I am an acquired brain injury survivor. For me, it seems like everything starts with “re”: redo, rewrite, recreate and remind myself that I have relearned many things, and will continue to relearn again and again and again. I rejoice in being able to relive each and every day. Sometimes I forget, though, and I have to remind myself. I struggle, and, therefore, I have to record each step I make in the studio on wall boards in order to manage my various amnesias. Because of this process, my tenacity makes the editions, my intuition and spontaneity creates the variations within my edition.
I chose particular aspects of printmaking for the technical imprint it leaves. I think of each imprint as a copy of an event, a memory. I create forms, of which some are two dimensional and others become hybrids, integrating two-dimensional and nontraditional prints into three-dimensional forms that interact in time and space with the viewer. My rehabilitation worksheets are an important element of my art; the hand written marks over the grid like structures helped me to reclaim my personal and professional life. The struggles, are suggested when the work is formally recorded, each step of the way in editions, in contrast to the freedom of the impulsive, intuitive and spontaneous approach I also enjoy in my hybrid one of a kind forms.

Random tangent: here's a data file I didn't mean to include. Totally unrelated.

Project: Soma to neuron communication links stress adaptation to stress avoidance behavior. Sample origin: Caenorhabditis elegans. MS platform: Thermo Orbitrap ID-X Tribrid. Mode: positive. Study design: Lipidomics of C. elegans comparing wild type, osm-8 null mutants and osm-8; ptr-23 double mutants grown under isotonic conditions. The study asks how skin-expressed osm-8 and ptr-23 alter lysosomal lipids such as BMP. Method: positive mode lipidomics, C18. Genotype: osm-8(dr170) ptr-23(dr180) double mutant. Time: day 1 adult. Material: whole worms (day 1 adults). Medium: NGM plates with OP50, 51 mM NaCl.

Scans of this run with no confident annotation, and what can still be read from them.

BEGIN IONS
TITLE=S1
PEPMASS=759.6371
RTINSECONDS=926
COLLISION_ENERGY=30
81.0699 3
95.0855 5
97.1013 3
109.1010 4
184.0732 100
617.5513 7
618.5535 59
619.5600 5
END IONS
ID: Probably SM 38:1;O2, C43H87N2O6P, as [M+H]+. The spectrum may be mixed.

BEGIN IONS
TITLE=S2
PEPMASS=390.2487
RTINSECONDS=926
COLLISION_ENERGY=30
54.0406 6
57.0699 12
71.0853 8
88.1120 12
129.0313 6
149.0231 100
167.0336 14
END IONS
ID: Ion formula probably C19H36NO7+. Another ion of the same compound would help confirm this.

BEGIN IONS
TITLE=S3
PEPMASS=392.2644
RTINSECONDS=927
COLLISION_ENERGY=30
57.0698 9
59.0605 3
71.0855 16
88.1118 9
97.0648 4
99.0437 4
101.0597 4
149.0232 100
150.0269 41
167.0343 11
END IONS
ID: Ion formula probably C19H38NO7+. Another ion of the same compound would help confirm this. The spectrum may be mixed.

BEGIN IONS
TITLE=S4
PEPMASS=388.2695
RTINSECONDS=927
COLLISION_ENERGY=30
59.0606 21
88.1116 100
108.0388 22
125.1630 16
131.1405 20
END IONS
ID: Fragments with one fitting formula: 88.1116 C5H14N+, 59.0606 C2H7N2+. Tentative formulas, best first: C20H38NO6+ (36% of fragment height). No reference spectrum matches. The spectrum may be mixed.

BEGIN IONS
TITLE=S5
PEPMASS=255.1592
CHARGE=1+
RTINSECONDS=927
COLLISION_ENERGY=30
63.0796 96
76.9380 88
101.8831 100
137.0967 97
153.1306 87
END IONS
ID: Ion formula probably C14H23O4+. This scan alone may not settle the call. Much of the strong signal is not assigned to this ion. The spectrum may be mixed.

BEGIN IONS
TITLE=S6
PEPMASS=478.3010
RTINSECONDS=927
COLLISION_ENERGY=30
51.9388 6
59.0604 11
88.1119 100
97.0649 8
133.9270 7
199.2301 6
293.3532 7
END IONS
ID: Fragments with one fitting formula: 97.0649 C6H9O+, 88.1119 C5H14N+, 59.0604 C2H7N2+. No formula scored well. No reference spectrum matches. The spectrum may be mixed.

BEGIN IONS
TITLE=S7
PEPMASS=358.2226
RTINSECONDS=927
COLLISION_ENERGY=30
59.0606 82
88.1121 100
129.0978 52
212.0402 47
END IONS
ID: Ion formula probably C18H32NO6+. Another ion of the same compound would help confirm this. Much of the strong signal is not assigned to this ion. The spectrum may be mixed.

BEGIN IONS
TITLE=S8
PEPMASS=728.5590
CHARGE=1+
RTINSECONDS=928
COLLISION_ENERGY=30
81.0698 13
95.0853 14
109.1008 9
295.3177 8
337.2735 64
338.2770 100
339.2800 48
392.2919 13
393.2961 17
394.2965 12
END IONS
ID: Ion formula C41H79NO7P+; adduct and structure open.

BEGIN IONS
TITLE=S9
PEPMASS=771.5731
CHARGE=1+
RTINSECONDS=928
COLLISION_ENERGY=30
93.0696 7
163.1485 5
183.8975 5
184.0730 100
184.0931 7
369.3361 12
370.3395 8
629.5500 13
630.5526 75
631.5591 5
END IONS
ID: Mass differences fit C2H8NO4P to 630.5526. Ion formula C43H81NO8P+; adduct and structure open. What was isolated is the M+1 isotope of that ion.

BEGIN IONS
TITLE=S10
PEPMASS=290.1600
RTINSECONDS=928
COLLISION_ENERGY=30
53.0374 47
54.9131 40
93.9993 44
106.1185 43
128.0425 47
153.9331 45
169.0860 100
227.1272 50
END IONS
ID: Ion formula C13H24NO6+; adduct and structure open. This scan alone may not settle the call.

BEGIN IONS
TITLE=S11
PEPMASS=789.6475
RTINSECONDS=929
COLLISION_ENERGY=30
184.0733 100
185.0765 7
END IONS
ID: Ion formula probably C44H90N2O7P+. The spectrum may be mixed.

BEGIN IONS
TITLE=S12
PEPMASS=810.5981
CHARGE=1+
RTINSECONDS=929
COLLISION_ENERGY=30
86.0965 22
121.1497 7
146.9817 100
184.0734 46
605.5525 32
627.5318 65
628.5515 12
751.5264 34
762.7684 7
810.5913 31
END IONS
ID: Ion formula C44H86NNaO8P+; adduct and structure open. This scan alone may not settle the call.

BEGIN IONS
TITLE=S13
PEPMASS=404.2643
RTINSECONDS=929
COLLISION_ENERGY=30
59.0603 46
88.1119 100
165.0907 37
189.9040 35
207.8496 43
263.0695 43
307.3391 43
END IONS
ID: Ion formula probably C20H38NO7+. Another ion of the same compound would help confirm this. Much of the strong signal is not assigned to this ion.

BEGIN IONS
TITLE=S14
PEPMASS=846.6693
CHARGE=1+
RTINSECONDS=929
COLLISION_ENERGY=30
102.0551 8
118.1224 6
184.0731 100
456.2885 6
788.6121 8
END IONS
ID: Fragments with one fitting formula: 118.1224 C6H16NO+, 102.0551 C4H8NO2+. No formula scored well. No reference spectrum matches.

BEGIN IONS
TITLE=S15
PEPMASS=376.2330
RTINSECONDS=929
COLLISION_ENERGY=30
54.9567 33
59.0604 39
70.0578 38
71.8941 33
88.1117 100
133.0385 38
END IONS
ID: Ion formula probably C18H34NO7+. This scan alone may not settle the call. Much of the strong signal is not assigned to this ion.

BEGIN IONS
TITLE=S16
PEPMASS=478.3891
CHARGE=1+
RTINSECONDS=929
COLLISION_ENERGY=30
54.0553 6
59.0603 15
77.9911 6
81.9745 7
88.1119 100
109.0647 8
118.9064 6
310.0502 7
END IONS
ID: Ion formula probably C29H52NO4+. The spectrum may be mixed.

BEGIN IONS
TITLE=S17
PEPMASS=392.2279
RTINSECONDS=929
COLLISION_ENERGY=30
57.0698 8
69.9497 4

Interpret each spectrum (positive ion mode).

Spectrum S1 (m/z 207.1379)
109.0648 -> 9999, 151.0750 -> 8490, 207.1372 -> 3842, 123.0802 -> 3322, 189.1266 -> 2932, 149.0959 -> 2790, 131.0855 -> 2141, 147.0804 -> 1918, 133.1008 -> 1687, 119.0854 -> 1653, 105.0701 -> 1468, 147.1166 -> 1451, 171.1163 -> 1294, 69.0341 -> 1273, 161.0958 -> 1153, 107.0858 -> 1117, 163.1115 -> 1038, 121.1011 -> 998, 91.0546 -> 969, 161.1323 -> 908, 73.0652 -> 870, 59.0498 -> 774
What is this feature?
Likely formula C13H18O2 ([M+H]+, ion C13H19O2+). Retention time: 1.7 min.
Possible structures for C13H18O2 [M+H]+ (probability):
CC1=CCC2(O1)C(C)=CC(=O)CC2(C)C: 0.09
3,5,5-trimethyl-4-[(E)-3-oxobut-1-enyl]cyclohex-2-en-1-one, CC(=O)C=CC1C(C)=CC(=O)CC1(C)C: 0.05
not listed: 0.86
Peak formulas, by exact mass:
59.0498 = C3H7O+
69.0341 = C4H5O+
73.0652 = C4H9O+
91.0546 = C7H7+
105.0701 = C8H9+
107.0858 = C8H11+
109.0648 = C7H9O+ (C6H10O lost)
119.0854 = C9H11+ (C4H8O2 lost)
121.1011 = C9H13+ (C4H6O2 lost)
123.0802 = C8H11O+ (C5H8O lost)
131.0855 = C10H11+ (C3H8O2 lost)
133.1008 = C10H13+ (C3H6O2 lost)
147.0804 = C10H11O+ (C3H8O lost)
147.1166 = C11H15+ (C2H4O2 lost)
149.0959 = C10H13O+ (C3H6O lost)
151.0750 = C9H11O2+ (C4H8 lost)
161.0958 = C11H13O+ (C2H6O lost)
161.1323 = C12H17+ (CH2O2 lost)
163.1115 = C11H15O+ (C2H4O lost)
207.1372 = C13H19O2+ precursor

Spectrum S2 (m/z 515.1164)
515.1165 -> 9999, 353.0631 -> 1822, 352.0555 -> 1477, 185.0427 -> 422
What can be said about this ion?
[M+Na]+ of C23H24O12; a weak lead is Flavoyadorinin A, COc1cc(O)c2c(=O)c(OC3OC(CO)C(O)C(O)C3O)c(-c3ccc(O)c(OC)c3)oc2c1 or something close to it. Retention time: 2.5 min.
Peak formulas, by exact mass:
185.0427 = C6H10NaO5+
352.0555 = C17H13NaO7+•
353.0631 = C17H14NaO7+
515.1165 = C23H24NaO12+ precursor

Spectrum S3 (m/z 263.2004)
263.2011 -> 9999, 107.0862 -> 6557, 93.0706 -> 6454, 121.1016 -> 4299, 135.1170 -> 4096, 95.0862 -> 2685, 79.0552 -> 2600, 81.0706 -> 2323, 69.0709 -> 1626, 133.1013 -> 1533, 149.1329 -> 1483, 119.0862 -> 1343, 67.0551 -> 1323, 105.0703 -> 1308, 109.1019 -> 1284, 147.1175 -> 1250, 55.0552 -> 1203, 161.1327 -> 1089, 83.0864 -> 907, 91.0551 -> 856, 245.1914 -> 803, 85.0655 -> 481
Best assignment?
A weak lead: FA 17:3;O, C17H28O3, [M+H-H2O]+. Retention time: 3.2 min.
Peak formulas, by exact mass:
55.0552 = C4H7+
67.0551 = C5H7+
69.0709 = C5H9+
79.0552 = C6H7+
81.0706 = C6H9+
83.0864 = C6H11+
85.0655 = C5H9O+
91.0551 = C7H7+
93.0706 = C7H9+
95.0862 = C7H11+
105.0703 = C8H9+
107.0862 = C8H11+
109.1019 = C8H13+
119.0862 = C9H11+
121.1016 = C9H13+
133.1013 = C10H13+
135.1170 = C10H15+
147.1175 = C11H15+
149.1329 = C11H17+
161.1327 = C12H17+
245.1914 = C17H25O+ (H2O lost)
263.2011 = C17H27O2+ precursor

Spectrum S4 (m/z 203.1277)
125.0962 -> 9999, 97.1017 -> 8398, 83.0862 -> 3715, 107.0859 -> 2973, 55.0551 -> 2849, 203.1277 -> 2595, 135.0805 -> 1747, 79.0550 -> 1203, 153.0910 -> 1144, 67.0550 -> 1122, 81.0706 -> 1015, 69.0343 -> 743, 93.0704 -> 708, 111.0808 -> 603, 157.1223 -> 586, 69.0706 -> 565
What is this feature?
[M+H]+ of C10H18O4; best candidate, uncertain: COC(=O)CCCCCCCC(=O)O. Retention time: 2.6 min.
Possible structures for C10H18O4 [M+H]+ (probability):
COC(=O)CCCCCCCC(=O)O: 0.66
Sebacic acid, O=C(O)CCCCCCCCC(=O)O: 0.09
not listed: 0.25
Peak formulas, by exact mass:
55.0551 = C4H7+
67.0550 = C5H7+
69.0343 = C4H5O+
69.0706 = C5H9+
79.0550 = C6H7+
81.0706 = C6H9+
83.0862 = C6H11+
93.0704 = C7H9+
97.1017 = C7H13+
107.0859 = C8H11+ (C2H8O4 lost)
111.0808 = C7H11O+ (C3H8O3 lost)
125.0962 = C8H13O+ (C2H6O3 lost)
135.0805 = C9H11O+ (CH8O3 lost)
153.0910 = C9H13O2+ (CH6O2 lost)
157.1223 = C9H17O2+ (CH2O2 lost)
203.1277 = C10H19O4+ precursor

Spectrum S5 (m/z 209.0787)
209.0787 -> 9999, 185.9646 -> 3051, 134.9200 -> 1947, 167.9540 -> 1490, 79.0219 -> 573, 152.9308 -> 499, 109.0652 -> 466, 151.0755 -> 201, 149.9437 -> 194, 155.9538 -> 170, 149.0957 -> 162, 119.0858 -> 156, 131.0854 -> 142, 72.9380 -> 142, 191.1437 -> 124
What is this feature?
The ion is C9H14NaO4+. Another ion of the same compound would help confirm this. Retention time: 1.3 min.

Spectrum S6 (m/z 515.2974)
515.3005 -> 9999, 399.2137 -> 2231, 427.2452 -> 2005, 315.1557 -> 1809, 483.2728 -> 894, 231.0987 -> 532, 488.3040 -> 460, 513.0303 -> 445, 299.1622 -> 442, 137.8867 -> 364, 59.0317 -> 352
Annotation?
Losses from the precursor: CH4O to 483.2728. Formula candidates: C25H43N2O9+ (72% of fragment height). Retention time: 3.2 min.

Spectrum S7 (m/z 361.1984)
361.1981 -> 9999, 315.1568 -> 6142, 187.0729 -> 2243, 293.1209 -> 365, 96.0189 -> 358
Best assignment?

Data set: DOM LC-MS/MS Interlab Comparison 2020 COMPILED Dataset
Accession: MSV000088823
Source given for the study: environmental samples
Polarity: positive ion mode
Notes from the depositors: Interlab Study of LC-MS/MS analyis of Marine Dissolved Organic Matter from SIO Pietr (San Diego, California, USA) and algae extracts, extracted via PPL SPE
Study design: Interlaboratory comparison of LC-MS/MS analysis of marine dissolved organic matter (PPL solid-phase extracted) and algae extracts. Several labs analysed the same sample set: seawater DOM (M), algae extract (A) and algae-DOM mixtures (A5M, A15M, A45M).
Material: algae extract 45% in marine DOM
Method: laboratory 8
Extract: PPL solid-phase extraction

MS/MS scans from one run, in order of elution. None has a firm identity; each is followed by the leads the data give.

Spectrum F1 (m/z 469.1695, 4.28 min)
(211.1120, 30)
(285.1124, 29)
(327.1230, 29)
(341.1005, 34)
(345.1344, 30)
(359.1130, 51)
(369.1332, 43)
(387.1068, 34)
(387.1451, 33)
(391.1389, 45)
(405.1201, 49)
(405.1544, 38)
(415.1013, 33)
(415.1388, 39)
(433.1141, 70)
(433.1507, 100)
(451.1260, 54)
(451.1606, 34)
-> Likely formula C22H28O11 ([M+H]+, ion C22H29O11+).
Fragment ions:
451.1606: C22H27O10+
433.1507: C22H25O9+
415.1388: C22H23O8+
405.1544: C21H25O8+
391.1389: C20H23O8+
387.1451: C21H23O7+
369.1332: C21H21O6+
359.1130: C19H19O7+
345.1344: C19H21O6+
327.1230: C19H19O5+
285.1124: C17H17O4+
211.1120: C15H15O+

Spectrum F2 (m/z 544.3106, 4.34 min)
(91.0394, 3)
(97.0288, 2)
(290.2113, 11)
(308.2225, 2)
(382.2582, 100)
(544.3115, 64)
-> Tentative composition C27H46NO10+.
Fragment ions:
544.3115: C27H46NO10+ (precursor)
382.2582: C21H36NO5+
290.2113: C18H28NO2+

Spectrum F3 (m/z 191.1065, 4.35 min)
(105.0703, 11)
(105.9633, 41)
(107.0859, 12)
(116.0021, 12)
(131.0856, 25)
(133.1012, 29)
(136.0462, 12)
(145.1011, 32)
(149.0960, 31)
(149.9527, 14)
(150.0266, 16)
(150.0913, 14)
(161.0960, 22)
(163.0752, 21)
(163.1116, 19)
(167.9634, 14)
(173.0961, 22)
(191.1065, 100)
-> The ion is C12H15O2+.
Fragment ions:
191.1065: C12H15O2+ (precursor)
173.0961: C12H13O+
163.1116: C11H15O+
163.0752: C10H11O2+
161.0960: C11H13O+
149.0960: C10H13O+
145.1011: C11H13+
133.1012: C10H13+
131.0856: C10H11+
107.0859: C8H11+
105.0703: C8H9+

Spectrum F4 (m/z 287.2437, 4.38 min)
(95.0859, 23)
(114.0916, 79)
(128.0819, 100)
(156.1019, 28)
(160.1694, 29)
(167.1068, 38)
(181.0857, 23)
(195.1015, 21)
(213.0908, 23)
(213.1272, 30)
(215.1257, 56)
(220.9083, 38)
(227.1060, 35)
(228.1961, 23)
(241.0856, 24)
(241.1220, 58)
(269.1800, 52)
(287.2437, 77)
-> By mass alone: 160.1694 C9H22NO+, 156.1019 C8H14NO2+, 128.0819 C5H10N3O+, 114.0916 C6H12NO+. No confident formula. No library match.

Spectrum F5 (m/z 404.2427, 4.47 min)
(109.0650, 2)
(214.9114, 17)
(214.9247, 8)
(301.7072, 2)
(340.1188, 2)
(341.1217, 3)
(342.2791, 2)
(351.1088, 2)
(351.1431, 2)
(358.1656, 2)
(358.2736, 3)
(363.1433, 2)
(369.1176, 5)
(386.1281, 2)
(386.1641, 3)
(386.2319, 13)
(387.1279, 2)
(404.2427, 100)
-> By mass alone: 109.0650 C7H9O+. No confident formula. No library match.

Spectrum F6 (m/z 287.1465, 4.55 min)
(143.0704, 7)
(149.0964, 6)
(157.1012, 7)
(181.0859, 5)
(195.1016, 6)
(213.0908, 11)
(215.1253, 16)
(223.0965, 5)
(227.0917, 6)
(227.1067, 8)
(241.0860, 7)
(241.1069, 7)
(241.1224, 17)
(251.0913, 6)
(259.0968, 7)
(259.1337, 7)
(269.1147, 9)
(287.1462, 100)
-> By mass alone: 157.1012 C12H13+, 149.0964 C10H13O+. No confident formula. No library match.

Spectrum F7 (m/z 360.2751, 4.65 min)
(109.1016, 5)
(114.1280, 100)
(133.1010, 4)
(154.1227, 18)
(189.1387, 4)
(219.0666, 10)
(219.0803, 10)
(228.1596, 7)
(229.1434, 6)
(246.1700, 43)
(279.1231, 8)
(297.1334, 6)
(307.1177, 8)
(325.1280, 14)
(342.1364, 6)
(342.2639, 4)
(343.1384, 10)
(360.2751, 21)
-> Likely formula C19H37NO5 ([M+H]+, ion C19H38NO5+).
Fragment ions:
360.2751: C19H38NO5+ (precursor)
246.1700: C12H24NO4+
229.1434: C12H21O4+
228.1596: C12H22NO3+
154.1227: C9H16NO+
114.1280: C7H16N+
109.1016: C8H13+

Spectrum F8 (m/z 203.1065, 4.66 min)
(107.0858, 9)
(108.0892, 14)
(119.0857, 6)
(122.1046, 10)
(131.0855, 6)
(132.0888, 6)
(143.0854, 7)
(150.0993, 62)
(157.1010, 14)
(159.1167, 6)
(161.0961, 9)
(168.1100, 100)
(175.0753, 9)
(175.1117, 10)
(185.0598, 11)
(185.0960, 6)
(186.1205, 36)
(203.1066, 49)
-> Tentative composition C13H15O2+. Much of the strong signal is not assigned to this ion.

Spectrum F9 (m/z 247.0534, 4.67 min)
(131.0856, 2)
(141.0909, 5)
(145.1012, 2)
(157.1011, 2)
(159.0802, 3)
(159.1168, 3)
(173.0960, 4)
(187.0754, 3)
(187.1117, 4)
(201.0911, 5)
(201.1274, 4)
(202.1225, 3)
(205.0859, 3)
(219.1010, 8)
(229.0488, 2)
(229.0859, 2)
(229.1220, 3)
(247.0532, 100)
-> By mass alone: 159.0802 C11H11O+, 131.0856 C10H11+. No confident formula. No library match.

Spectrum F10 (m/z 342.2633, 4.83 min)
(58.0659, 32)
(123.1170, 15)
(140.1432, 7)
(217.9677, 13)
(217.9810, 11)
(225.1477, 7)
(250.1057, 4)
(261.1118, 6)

My work is about the mysterious, symbolic language and the intricate connections within the brain that shape memory. I develop and embrace my symbols for their personal and spiritual meanings. I respond to them as my word finding index. Their symbolic meaning guard my symbolic code of what I remember, as well as what escapes my memory. I contrast the delicate cellular and neural images along with my organic autobiographic marks and words. This is then contrasted against a more universal, graphic and iconic visual language.
Some people believe that if an area of the brain has damage, the brain will rewire around the damaged area. Others believe that compensatory strategies become so strong that they help to balance some impairments. Memory holds such power; visual, cellular, muscle, or even the power not to record or recall the event or memory.